Friday, May 3, 2013

Train to Somewhere - Even Bunting

Summary:  Marianne, heading west with fourteen other children on an Orphan Train, is sure her mother will show up at one of the stations along the way. When her mother left Marianne at the orphanage, hadn't she promised she'd come for her after making a new life in the West? Stop after stop goes by, and there's no sign of her mother in the crowds that come to look over the children. No one shows any interest in adopting shy, plain Marianne, either. But that's all right: She has to be free for her mother to claim her. Then the train pulls into its final stop, a town called Somewhere . . .  (Summary from and image from

My Review:  Beautiful.  That's the word I would use to describe this book.  Eve Bunting is another of my favorite children's book authors.  Combine her beautiful stories with the artwork by Ronald Himler and you've got a masterpiece.  I hadn't read much about the orphan trains that used to take children from New York out west, allowing whoever wanted children, or needed extra hands for farm work to adopt children.  The nuances intimating harsh realities are crafted in a way that children can read yet still enjoy, adults can infer, and with the right discussions, enlighten children about the way the world used to be.

There are layers to this book as well.  Marianne believes her mother will come for her, as she was a girl dropped off at the orphanage because her mother couldn't care for her any longer.  She knows her mother went out west.  She truly thinks that her mother will be at one of the train stations they stop at.  This adds a layer of complexity of Marianne hoping to see her mother, and needing to come to the conclusion that what you want and what you get aren't the same things.  And to go further, that what you get is sometimes just as good, if not better.  Bunting deals with a delicate subject in a way that tugs at your heart, and creates empathy in young readers that can only be accomplished by artful writers.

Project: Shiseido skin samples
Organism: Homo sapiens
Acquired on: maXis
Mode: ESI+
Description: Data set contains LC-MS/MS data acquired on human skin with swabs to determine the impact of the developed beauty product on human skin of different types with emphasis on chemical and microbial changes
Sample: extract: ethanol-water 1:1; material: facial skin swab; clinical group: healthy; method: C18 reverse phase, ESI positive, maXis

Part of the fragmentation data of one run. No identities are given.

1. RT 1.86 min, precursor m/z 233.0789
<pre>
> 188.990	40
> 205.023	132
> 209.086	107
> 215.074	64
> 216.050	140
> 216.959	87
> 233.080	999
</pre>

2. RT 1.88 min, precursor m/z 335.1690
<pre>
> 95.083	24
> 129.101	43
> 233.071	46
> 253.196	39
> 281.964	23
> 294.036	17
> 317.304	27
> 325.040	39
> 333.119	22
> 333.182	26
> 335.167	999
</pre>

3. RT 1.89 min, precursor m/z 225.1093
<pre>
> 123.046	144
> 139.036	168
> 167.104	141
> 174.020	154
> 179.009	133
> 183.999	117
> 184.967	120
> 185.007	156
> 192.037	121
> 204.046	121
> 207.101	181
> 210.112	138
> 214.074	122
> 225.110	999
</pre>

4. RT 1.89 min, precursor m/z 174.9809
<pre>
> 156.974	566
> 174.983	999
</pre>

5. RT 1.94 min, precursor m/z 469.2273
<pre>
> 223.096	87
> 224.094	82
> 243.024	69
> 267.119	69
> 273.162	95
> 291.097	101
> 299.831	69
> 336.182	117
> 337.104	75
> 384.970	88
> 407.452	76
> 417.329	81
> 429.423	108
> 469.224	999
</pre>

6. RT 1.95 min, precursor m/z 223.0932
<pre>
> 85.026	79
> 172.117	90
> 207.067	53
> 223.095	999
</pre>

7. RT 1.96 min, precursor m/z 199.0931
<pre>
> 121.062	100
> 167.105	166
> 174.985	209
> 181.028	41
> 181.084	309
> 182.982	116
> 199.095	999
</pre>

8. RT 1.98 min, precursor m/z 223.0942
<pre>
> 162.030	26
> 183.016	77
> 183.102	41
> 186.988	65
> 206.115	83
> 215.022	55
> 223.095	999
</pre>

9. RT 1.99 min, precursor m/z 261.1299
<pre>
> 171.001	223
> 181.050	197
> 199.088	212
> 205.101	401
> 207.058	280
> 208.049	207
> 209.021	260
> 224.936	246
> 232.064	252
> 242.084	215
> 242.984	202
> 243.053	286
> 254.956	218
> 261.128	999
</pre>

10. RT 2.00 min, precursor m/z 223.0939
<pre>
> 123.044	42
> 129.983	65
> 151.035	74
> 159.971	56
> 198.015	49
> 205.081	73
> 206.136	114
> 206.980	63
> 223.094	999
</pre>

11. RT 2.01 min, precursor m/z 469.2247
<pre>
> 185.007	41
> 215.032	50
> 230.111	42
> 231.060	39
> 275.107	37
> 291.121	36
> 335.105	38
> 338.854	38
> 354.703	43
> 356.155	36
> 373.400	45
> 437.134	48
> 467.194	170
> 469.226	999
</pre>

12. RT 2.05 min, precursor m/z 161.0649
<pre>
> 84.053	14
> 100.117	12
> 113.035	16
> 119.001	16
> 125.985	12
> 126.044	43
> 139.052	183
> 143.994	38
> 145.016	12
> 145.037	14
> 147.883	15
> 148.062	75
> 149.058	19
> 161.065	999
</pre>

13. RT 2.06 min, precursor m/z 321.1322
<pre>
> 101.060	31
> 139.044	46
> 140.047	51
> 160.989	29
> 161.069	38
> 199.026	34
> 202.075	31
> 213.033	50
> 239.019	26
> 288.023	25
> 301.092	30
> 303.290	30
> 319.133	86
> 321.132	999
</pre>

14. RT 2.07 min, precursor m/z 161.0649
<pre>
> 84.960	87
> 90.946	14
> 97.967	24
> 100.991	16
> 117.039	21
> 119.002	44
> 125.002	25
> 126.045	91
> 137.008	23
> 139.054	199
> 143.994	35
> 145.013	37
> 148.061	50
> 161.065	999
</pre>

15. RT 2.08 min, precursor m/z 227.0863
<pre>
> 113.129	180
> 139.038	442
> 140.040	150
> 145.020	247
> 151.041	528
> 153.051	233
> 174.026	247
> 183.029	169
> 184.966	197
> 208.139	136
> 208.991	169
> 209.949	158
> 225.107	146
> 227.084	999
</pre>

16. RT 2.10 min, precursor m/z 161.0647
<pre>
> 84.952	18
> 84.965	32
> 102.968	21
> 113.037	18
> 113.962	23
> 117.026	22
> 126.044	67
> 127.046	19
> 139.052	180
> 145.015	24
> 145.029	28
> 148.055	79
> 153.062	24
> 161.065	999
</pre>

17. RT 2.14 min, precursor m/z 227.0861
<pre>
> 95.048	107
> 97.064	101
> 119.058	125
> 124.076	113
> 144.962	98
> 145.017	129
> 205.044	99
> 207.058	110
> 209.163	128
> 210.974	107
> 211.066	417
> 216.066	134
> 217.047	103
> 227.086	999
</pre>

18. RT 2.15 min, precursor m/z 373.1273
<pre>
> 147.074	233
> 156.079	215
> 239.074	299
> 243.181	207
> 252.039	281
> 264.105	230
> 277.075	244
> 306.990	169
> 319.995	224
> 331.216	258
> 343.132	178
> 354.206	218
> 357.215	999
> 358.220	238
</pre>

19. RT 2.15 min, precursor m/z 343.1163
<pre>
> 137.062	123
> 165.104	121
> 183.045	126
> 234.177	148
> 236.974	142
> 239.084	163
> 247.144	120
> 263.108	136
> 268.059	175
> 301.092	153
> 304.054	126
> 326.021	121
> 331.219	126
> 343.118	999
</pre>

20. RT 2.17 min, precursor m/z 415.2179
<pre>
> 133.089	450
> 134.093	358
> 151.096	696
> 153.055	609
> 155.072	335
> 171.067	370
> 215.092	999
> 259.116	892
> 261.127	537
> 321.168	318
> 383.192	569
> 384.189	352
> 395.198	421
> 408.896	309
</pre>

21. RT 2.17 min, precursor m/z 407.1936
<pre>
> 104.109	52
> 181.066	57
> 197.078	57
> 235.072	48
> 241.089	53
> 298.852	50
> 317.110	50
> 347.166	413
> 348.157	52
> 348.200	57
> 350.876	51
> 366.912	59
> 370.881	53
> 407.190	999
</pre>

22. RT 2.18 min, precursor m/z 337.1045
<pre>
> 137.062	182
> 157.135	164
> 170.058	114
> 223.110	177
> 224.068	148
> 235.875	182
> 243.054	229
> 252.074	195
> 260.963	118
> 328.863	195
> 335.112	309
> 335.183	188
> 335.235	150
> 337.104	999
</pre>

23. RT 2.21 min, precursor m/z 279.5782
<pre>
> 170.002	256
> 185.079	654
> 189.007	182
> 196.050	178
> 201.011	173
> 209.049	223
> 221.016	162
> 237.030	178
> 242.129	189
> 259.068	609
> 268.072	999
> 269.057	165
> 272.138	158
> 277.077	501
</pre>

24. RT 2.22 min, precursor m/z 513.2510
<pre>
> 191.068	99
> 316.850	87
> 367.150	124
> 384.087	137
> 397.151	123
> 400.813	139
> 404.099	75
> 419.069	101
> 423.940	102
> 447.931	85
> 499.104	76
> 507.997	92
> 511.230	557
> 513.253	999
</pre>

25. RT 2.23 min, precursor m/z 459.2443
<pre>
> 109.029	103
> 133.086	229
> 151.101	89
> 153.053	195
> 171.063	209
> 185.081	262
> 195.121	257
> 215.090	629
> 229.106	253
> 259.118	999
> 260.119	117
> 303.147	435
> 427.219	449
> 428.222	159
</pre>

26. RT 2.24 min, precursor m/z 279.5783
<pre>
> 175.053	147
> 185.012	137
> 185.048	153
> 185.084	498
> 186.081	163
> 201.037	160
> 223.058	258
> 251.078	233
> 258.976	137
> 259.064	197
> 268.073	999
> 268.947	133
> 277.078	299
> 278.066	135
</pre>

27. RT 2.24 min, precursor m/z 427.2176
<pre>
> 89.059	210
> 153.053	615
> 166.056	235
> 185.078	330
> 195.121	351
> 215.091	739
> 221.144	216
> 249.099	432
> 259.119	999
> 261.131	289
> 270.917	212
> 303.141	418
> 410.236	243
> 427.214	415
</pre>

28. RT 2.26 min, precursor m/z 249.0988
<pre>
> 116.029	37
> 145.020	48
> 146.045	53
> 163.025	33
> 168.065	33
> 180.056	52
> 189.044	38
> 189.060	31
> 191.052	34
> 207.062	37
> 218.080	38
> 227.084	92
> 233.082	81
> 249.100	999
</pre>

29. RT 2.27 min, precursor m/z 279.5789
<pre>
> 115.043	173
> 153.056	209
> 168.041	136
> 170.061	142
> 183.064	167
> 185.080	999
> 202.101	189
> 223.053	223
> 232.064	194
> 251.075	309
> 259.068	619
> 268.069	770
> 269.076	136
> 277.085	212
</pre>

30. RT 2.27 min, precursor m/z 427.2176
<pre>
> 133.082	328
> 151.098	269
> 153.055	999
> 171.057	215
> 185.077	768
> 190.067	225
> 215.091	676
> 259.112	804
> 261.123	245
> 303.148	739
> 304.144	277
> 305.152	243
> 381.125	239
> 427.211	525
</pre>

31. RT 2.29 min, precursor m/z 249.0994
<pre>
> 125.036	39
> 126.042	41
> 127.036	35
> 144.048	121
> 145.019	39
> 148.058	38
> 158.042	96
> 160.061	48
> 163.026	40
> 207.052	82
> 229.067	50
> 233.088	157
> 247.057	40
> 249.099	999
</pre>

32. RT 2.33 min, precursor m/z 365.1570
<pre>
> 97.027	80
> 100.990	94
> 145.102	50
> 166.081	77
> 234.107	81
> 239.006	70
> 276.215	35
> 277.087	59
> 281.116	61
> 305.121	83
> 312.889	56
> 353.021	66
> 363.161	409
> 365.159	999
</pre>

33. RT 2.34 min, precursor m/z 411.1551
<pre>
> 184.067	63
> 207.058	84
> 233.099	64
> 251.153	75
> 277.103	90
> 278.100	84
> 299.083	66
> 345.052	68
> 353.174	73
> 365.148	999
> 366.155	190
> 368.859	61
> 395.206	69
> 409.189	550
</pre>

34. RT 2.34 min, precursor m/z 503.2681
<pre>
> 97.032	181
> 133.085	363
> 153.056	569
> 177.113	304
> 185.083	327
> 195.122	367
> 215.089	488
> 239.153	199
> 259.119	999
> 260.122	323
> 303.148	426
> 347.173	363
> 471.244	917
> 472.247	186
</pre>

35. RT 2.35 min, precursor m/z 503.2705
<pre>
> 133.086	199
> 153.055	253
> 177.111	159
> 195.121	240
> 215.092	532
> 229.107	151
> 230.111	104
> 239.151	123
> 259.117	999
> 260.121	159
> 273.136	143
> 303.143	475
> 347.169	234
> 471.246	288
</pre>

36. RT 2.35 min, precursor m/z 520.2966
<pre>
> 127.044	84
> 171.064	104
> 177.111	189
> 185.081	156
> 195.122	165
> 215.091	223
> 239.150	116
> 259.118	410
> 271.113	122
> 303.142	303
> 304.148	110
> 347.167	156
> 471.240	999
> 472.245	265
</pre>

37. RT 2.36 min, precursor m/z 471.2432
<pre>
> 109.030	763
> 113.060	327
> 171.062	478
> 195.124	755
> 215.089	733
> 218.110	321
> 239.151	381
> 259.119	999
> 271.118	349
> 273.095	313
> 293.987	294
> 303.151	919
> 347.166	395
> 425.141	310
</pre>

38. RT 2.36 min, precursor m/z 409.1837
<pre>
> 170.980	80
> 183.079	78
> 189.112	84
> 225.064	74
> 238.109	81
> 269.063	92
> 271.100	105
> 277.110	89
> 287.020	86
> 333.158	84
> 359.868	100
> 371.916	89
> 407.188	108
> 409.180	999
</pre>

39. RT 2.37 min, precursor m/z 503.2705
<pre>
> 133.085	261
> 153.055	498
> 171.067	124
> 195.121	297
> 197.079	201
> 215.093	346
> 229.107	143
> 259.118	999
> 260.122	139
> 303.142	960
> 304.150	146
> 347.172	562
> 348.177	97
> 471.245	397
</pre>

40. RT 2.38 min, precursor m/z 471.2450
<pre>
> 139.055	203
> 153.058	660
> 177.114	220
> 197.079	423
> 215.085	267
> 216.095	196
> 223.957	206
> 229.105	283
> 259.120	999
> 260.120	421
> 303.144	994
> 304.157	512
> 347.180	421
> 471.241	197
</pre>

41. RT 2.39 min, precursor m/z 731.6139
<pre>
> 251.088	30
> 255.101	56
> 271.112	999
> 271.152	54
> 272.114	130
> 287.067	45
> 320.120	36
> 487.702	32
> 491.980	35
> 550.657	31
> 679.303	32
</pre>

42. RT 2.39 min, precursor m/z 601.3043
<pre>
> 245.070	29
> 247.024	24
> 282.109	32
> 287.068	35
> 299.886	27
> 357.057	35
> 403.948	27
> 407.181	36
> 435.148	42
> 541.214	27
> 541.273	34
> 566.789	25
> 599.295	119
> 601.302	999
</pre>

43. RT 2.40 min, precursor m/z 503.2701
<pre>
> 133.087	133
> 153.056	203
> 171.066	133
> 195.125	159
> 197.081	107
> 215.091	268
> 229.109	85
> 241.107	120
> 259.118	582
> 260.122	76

I love this book and loved being able to share it with my daughters.  It's appropriate for older children too, as I would have used this as a mentor text with my middle school students.

For the sensitive reader:  If you have adoption as a part of your life, please read before reading with your children.  You'll want to be able to head off any questions that might arise.  Nothing objectionable, just a touchy subject matter for children.

Rating: 5 Stars

Sum it up:  A heart-warming historical piece of children's fiction. 

1 comment:

Anonymous said...

I'm just beginning to hear of and read more about the orphan trains. My father was four when left in an orphanage in the early 1900s. Remarkably he stayed there until 16, when he was apprenticed out. I'm research all these orphanage stories and facts in hopes of writing a historical novel surrounding my dad's time in the orphanage. This sounds like a beautiful book, and your review is beautiful as well.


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